UAE, one of the Middle East’s largest economies, is moving to a new work week schedule of four-and-a-half days — with Friday afternoon, Saturday and Sunday forming the new weekend for government employees. The Emirates’ shift to the new work week is expected to boost remote working and align the Gulf country with major markets in the West and Asia, making communications a little easier for tech leaders who need to communicate with affiliates globally.
According to a survey from Mercer Middle East, the majority of firms polled (57%) have a preference to adopt the new UAE weekend model. “Employers in the UAE must continue to offer staff flexibility, particularly for parents given that schools will operate a half-day on Friday, and to accommodate religious needs,” Ted Raffoul, Mercer’s career and workforce products business leader, MENA, said in a report.
“Offering staff the choice to work from home, or to work flexible days and or hours, will support talent attraction and retention,” Raffoul said.
Flexible and remote working, initially considered as a way to continue operations during the pandemic, has now found a lot of takers in UAE and the broader Gulf region, who have embraced a remote-work future.
New work week may lead to faster decision-making
The move to the new work week will accelerate the pace of approvals and decision-making, said Taj El-khayat, regional director for Middle East & North Africa at Citrix.
With the weekend now on Saturday and Sunday, it has become easier for employees at the company’s regional headquarters in Dubai to report to offices in Europe and the U.S., El-Khayat said, adding that Citrix previously faced a lag of 3.5 days because UAE’s weekend started early.
“Friday has been an important day for the Arabic speaking region, but as the world is becoming globalized, more alignment and unification of international standards are extremely important,” El-Khayat said. “UAE has done it now and the rest of the Gulf will soon follow,” he added.
The decision will also bring other benefits for enterprises. According to the Mercer survey, 84% of firms polled believe that the new weekend will have a positive impact on transacting internationally. However, 37% of firms were unsure of the impact of the new weekend on business activities within the Middle East.
For the firms that are choosing to fully align to the government’s half-day Friday, Saturday-Sunday weekend, there are many considerations with regards to working hours, with two out of three employers stating that working hours will not be increased, nor will remuneration be affected, in order to compensate for the reduced working hours, the Mercer report said.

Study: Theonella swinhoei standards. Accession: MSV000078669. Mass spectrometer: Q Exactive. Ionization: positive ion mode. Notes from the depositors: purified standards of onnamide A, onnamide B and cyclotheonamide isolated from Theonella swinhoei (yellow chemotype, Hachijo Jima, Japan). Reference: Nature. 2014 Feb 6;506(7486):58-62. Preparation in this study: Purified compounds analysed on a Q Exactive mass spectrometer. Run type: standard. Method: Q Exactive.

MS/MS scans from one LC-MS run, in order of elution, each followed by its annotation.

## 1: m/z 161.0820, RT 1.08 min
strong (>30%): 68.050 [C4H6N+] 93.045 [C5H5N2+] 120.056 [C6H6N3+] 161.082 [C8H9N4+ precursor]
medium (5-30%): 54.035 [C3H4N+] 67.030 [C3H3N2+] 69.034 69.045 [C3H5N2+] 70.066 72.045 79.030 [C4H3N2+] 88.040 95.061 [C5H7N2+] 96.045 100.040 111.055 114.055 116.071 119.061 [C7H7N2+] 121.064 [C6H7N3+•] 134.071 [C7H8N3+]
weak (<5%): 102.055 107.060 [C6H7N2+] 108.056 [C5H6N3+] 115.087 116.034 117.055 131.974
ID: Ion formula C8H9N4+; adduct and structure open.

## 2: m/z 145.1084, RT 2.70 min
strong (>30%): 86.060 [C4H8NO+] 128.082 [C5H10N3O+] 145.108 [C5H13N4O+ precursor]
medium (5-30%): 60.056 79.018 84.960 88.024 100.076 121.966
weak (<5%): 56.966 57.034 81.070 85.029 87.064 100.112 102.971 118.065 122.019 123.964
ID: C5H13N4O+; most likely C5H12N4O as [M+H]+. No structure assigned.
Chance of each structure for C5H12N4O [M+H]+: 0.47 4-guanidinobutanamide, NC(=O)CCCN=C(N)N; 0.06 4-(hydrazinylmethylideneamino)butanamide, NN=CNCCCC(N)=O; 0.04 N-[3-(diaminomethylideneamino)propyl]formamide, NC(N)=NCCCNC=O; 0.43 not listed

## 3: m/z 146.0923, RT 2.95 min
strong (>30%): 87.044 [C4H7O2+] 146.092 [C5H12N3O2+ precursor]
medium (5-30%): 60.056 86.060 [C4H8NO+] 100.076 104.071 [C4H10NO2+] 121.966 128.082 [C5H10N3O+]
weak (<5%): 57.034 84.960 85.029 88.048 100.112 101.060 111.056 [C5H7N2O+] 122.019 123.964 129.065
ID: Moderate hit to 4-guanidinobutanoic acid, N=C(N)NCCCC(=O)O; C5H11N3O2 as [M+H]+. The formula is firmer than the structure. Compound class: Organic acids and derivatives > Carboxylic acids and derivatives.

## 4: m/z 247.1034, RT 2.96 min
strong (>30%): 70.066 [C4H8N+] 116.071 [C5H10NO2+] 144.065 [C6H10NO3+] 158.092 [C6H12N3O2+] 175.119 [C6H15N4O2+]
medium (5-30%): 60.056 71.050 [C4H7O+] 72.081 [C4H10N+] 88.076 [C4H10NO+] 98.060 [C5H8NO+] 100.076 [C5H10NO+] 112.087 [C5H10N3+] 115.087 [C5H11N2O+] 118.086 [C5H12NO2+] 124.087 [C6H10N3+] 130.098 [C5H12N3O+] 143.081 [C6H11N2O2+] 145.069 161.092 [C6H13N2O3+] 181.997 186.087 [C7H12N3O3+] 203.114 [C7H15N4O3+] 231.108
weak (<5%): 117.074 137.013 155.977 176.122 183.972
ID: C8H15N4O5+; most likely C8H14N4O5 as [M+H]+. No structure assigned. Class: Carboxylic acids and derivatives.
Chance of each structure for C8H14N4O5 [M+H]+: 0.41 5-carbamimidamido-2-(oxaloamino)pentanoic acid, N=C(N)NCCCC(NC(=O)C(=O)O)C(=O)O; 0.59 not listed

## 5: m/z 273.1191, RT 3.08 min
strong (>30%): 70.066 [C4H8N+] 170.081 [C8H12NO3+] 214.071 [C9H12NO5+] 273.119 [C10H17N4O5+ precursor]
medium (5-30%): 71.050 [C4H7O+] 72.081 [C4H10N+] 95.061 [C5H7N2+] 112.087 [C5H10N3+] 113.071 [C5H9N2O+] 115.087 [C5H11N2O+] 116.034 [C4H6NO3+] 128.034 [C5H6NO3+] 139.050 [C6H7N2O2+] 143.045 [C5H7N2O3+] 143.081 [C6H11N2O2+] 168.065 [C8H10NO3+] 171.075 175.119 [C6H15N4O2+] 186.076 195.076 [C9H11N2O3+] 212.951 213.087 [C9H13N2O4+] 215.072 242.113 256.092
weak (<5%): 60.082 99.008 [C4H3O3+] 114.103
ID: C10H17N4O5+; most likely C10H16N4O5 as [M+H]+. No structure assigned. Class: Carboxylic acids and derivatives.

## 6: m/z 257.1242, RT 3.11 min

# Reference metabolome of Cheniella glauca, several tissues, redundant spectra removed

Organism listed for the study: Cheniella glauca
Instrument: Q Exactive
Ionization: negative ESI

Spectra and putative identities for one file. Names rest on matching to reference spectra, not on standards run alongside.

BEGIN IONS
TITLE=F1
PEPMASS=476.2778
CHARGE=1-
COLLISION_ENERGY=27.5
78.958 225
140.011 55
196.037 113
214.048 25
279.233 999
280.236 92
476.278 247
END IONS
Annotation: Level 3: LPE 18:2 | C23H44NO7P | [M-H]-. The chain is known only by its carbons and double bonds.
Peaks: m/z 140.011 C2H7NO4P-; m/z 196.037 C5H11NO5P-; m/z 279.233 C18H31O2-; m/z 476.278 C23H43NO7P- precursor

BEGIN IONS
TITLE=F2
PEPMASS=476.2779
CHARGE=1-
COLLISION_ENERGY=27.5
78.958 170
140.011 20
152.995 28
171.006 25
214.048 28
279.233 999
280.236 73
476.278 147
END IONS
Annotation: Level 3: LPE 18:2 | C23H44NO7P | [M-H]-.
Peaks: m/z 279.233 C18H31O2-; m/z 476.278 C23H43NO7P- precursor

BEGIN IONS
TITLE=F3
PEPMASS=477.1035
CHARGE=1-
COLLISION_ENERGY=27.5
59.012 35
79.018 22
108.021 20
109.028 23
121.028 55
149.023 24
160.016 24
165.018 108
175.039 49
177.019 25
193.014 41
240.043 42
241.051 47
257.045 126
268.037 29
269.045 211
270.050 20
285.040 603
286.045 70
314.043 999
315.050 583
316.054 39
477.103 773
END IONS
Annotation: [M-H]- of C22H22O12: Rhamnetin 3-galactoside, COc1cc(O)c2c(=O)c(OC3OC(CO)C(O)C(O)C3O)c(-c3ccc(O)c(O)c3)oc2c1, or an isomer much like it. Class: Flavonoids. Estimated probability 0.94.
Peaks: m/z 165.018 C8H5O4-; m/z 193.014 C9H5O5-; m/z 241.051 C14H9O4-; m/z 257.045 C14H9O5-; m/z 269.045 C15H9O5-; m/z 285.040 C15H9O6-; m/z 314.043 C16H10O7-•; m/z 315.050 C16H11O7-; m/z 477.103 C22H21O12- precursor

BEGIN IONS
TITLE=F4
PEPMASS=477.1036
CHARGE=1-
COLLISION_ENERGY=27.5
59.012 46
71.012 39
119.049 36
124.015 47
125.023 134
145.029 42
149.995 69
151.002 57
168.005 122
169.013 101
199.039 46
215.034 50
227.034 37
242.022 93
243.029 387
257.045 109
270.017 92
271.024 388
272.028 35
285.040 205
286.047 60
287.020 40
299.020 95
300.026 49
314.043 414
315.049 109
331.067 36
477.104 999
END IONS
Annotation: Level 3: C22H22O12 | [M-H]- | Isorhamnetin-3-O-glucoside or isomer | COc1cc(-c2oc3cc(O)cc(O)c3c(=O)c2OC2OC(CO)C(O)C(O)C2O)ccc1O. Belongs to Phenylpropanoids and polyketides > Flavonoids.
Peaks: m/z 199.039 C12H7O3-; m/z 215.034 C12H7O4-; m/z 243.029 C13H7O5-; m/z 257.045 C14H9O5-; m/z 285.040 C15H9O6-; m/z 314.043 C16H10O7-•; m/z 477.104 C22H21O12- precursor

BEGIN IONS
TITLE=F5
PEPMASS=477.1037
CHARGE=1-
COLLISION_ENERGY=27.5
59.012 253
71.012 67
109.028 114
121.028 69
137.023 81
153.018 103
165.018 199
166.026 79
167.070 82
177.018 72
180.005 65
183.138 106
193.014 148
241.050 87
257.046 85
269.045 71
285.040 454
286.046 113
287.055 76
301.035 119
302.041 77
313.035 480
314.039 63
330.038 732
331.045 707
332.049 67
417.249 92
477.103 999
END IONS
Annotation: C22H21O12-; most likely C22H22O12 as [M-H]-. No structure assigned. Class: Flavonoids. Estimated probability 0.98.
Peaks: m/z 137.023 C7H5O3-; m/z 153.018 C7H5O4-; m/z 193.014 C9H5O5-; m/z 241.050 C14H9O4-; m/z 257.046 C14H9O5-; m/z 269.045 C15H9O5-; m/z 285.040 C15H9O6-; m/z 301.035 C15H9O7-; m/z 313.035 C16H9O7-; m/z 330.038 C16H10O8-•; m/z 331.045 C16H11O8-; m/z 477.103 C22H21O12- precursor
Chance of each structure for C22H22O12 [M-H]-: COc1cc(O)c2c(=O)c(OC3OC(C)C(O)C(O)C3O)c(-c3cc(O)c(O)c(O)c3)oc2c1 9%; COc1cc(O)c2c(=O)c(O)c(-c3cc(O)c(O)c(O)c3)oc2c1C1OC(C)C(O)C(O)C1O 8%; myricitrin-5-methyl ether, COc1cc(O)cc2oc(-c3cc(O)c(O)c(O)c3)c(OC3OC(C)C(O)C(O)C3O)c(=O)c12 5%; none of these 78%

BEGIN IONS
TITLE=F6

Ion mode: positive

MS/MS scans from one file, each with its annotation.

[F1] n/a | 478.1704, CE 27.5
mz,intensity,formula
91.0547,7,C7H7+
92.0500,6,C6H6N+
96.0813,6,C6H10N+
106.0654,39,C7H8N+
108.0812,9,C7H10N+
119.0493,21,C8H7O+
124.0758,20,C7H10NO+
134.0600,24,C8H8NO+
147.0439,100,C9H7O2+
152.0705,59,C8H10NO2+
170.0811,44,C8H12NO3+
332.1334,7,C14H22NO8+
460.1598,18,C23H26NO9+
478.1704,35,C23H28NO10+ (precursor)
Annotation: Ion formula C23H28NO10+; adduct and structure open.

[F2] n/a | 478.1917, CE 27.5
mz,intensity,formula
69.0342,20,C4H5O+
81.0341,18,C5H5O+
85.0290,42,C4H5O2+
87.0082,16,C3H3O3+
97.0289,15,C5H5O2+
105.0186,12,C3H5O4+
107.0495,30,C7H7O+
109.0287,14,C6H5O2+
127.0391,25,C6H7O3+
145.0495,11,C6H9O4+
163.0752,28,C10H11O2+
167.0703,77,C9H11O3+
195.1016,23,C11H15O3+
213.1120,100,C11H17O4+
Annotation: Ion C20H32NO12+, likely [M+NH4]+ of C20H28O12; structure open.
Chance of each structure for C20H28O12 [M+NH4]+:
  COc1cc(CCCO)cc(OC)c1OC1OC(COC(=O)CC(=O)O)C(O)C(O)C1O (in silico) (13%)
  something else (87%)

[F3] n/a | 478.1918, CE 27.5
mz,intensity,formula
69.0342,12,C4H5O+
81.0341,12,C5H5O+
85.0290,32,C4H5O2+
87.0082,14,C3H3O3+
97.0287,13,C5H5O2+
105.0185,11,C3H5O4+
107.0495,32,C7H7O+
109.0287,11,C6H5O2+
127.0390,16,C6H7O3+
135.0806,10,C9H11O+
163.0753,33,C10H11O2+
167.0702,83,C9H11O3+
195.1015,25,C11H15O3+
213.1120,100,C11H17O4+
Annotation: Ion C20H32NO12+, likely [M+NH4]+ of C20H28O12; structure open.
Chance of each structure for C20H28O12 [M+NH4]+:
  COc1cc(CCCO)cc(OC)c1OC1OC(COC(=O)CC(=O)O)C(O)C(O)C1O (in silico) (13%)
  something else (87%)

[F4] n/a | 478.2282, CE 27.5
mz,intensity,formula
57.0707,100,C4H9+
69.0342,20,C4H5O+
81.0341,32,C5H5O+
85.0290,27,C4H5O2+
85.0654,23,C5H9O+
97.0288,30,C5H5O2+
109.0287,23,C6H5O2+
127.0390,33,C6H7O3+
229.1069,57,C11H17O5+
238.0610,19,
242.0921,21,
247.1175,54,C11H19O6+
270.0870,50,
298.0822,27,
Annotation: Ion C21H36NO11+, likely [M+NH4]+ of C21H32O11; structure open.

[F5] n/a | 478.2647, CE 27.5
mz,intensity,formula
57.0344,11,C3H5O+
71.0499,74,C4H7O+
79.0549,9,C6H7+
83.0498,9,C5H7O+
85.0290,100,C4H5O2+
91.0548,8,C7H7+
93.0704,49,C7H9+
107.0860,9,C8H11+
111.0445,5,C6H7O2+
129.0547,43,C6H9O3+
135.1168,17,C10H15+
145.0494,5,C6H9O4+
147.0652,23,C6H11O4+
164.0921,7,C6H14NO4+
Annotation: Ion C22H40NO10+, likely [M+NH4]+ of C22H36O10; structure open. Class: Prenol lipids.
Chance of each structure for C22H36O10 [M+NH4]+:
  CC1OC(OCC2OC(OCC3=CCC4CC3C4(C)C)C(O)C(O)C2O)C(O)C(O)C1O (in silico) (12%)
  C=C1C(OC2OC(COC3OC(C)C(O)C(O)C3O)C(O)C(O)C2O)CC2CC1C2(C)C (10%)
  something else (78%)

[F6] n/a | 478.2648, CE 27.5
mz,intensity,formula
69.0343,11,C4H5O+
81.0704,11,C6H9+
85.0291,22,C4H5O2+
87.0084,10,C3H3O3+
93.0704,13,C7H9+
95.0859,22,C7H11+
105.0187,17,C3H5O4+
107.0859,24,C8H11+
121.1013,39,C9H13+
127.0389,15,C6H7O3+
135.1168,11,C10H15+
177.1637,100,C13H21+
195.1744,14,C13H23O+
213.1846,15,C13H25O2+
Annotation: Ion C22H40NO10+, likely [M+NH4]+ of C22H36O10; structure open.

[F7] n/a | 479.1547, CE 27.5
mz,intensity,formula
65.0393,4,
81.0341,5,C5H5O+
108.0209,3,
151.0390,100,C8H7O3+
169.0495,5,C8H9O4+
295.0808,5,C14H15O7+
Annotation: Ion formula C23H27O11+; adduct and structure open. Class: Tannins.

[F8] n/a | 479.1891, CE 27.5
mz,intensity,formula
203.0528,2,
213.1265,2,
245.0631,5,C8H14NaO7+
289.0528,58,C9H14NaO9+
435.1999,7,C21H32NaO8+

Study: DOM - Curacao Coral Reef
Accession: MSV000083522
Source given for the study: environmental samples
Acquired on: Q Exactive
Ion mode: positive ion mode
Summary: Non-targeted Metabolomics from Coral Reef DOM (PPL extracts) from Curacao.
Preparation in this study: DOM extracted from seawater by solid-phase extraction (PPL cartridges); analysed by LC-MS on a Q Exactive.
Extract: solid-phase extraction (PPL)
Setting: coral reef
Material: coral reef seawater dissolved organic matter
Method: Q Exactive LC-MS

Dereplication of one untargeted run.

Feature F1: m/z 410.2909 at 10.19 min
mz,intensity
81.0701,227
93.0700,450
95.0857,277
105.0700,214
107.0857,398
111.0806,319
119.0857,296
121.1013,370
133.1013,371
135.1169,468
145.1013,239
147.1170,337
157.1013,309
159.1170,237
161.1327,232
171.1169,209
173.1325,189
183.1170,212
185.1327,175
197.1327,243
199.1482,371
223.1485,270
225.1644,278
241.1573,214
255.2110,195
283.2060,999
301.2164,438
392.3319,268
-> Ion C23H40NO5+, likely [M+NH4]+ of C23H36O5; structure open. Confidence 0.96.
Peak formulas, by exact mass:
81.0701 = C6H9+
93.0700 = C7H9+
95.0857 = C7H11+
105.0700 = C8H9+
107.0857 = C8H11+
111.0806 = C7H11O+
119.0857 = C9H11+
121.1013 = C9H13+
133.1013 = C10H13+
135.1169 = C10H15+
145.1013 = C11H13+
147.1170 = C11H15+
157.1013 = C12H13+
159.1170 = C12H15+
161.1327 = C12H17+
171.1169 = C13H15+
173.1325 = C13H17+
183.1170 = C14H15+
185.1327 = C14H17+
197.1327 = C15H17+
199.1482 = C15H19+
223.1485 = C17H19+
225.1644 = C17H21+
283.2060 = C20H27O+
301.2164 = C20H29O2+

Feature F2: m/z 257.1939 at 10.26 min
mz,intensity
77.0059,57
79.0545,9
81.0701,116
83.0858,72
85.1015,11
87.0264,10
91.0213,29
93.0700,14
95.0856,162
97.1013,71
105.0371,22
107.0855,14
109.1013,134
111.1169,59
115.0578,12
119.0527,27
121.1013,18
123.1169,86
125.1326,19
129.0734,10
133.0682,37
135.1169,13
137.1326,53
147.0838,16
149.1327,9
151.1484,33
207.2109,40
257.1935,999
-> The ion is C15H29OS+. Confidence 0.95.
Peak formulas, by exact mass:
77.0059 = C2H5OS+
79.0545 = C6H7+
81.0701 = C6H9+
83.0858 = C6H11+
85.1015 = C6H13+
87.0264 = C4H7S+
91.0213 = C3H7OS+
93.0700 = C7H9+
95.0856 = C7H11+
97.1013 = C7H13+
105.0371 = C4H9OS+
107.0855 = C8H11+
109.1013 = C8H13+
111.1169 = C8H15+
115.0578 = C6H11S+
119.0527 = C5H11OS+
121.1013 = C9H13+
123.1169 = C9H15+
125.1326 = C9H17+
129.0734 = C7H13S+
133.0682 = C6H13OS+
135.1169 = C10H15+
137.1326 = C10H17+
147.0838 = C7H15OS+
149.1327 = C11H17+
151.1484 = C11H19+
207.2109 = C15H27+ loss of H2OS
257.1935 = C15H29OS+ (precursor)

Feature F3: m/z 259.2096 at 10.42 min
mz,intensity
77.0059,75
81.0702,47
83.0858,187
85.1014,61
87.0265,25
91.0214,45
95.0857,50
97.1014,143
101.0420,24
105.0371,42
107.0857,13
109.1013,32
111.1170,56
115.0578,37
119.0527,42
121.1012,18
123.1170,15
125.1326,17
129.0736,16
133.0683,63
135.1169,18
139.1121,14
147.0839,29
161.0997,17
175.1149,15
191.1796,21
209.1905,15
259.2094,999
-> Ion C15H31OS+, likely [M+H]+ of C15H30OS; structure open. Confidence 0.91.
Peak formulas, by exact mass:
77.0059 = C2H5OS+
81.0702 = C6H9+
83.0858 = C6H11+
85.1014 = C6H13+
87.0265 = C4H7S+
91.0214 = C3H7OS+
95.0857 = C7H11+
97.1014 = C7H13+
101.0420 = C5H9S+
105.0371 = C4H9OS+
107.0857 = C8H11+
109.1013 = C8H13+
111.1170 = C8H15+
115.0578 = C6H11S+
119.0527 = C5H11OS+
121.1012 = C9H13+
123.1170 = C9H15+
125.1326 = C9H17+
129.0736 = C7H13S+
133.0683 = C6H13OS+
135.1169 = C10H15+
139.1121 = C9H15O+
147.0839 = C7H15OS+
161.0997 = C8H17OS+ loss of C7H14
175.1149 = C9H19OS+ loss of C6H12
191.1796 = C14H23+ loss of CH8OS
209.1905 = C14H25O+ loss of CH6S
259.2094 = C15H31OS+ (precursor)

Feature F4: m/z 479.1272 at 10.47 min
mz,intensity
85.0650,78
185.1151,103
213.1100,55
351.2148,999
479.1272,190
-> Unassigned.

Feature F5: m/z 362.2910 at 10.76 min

Rimini Street, a global provider of enterprise software support products, expects its clients in UAE to rely more on the company’s services.
With the new work week, most UAE-based enterprises will have fewer hours in a week to accomplish their goals and this means they will have to rethink their priorities, said Emmanuelle Hose, GVP & regional general manager, EMEA, at Rimini Street.
“We expect more organizations to outsource support and maintenance plus the running of their IT to organizations, so they can concentrate on delivering innovations in support of their business growth,” she added.
New flexibility boosts VoIP
The new work week comes in the wake of a relaxation of rules to allow remote work. After the start of the pandemic in 2020, the UAE implemented technology reforms and relaxed long-held regulations in its efforts to halt the spread of the COVID-19 virus. For the first time ever, enterprises got access to applications such as Microsoft Teams and Skype for Business, as well as the Zoom teleconferencing app.
The new work week is being seen as the latest milestone in allowing for work flexibility, and is expected to further accelerate the use of these applications.
“While remote work proved to be a necessity due to the pandemic’s regulations, it is refreshing to see that it is recognized as an asset and advantage for businesses, educational institutes, and government authorities alike,” said Sam Tayan, head of MENA at Zoom.
“We believe that embracing remote work is a sign of organisations’ consideration towards enhancing the work-life balance and thus is refreshing to witness and bound to increase employee morale,” said Tayan.
The global market for VoIP was valued at over $30 billion in 2020 and is estimated to grow at a rate of 15 per cent annually from 2021 to 2027, according to GMI Insights.